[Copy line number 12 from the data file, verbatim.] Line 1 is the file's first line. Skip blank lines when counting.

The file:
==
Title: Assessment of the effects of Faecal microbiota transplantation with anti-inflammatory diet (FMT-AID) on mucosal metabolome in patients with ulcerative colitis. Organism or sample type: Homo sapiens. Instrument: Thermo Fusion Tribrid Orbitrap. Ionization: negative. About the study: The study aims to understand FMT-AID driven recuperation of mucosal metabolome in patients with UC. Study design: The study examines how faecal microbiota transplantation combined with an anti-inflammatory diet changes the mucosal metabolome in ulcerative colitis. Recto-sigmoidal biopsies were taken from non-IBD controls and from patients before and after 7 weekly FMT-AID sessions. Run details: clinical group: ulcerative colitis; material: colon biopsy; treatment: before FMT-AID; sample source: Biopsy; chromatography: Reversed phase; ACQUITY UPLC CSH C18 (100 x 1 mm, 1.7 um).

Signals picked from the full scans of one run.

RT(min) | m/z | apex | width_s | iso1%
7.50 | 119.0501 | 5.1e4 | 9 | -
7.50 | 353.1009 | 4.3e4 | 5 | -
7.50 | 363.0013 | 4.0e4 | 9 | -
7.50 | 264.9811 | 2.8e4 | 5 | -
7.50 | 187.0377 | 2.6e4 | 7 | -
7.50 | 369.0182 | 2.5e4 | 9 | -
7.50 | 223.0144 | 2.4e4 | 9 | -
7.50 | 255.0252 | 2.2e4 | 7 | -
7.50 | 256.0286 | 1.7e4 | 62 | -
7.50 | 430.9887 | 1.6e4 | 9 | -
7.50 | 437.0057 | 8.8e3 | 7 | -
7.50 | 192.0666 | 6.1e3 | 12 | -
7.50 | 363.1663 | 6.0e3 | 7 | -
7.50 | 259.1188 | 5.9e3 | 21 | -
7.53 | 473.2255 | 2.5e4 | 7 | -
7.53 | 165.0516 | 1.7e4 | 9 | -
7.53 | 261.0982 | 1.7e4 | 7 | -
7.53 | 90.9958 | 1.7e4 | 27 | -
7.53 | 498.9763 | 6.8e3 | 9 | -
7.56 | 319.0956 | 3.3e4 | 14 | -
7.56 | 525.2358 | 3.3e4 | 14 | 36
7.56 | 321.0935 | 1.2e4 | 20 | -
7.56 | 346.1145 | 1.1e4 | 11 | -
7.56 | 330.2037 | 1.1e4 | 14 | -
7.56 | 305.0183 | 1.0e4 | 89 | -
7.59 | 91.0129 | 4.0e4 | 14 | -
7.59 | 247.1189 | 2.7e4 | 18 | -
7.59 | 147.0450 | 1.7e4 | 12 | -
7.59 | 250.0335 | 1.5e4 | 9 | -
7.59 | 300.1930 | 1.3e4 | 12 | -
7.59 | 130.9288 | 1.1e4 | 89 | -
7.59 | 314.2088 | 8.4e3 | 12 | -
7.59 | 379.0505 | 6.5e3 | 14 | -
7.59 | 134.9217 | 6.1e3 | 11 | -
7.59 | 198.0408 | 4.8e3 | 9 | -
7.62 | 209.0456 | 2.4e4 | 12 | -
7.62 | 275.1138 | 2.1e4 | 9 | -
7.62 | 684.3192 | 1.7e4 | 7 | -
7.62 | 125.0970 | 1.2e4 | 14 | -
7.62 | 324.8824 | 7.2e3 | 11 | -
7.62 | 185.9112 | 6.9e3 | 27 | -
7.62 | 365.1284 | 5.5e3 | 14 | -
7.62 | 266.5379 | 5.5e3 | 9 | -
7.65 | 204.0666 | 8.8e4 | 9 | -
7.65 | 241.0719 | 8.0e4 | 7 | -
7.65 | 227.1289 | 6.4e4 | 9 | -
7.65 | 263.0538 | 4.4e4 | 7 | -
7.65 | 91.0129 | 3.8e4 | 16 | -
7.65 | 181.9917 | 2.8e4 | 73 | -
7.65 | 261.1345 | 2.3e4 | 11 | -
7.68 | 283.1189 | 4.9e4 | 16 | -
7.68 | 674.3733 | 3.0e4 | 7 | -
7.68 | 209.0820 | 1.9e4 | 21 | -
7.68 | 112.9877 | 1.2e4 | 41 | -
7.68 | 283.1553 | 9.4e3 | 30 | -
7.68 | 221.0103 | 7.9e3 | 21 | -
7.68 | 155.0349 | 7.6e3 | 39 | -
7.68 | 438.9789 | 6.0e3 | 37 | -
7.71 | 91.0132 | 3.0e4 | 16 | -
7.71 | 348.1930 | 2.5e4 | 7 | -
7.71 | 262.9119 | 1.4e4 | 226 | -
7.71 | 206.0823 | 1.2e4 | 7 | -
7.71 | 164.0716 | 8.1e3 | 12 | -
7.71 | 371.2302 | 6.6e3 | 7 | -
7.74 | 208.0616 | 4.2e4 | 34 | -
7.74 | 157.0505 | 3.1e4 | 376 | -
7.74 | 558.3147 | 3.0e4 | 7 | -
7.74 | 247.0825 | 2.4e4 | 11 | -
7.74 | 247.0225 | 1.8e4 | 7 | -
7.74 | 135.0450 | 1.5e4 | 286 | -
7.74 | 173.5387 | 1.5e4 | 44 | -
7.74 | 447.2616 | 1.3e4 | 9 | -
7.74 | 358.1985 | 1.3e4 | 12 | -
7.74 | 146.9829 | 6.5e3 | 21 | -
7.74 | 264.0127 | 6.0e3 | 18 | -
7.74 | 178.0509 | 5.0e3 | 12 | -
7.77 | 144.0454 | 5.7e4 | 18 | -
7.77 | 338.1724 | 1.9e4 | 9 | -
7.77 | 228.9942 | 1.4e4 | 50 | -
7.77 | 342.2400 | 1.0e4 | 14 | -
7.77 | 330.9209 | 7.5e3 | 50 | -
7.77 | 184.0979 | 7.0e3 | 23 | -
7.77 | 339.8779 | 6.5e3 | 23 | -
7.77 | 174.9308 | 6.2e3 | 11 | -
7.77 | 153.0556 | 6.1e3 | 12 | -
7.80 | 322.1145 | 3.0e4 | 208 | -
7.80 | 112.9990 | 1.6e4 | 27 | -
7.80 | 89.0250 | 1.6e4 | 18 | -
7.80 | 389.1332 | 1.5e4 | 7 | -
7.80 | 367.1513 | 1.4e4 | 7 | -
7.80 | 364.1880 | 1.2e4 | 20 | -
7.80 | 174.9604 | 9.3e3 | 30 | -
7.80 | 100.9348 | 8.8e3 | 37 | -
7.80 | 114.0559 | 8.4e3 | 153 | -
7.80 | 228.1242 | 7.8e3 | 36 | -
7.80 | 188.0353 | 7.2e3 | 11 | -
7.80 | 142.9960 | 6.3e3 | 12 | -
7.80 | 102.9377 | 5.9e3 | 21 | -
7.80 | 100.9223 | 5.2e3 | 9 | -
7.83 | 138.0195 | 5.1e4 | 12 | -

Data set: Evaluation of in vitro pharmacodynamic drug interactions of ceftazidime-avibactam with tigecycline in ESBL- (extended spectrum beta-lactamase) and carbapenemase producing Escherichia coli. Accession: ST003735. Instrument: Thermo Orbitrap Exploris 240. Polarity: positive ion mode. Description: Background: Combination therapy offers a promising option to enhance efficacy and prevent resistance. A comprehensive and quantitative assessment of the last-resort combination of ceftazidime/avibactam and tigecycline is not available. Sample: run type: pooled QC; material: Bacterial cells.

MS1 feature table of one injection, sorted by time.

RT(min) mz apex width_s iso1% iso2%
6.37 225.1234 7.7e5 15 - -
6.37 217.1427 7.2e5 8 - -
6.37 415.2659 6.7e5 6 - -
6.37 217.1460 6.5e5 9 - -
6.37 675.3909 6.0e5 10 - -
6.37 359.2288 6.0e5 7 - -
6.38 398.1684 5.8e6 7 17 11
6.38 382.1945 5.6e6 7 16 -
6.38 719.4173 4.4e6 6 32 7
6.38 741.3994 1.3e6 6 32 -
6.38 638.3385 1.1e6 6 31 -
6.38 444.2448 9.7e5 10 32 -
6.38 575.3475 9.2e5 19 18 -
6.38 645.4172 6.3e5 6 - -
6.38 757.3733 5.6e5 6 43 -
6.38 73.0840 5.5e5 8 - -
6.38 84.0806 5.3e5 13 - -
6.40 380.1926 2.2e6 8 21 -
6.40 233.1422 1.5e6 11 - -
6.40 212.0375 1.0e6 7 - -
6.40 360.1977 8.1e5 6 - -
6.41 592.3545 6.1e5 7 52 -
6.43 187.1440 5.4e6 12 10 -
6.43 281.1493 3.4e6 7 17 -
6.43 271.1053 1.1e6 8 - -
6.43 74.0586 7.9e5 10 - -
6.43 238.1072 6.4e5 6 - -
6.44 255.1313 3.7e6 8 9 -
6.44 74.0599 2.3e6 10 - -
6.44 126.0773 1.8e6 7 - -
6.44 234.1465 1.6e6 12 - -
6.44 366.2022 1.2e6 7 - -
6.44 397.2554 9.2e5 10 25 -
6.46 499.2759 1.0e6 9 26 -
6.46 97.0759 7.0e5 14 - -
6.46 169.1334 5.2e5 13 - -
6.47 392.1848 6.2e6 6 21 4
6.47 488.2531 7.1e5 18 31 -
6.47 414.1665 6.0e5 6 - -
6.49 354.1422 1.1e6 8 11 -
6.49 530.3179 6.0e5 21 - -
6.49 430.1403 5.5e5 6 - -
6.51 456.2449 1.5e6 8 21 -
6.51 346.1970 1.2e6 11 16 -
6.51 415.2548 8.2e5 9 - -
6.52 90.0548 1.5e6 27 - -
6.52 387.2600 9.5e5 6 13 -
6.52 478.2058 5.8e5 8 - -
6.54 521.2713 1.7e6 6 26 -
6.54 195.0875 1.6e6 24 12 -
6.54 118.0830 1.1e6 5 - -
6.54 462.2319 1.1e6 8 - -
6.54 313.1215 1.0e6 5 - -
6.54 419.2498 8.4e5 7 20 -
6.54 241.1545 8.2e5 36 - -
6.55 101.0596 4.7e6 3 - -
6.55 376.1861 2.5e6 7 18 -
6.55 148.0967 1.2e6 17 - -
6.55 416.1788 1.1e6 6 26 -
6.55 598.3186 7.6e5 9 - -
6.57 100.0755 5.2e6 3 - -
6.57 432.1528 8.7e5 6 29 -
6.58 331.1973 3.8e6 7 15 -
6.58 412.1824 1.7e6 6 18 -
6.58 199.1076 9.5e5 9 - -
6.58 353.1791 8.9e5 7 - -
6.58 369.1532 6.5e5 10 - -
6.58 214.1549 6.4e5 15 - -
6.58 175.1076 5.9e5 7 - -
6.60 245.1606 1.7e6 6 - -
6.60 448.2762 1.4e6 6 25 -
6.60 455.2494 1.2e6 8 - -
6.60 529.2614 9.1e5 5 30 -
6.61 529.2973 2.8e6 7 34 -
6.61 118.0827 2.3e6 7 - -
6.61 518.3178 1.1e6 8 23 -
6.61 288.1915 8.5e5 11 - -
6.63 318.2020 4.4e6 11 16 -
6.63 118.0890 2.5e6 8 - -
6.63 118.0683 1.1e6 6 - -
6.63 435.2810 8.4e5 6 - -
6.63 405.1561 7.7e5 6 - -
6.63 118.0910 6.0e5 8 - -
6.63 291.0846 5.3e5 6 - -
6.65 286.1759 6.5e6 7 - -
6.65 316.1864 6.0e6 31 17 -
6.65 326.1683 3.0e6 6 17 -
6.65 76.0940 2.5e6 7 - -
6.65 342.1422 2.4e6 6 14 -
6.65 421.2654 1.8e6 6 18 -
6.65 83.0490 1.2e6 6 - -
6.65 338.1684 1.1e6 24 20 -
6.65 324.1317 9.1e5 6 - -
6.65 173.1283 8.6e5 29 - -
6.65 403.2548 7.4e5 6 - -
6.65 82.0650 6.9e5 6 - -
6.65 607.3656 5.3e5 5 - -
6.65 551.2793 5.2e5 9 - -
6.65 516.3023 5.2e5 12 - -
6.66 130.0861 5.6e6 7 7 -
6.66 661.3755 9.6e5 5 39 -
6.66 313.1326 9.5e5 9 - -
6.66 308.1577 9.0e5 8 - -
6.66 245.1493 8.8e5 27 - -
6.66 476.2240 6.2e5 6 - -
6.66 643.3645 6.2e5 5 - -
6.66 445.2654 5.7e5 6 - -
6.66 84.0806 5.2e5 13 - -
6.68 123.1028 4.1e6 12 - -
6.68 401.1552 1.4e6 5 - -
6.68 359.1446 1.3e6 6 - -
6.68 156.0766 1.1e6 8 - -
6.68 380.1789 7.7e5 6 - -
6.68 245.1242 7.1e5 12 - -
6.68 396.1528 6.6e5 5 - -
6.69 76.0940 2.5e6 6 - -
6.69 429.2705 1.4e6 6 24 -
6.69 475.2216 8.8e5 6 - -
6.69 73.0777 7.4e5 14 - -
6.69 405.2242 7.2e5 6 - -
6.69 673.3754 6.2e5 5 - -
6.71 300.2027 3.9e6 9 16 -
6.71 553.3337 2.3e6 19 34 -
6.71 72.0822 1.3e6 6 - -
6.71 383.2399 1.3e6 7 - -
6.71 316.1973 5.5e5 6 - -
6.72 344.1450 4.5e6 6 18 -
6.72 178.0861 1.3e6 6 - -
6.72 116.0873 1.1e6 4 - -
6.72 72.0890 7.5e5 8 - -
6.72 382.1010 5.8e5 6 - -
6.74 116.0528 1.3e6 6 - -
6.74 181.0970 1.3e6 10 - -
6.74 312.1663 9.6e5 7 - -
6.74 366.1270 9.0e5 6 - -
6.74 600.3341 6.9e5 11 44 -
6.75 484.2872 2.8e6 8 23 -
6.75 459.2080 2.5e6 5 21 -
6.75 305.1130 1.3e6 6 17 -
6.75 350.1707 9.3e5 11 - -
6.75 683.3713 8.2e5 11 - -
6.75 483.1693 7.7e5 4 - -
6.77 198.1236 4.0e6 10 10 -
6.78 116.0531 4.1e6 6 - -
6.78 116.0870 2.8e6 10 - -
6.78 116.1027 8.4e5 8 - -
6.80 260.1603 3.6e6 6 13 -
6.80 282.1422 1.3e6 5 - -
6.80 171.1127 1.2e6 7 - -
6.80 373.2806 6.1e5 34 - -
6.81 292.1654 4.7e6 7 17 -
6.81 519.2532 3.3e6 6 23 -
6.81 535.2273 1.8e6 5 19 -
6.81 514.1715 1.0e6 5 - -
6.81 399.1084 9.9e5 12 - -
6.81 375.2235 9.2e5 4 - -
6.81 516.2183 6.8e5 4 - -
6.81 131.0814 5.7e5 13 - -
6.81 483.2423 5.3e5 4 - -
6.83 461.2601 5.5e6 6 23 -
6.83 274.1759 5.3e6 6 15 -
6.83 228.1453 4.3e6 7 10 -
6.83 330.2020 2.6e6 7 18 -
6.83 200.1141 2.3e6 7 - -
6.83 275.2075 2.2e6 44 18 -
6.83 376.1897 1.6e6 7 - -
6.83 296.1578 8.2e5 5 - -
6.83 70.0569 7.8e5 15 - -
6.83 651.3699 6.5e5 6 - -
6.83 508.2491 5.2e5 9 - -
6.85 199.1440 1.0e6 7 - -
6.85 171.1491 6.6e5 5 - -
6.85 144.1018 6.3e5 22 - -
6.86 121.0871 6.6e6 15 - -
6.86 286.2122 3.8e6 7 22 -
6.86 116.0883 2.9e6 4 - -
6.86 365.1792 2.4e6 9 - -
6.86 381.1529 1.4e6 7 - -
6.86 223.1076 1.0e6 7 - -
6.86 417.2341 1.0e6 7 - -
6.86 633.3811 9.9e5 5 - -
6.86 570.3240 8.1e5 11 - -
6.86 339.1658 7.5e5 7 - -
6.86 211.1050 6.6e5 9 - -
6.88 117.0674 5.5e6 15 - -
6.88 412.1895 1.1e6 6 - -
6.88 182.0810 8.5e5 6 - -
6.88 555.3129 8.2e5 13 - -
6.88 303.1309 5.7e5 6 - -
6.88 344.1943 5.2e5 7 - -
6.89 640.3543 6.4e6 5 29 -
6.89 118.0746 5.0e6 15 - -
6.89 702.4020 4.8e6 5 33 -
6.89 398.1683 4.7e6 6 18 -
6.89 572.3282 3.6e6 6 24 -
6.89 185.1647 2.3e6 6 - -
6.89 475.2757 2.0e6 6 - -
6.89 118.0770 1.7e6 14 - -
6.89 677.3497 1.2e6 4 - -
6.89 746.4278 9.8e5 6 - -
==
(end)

7.50 | 256.0286 | 1.7e4 | 62 | -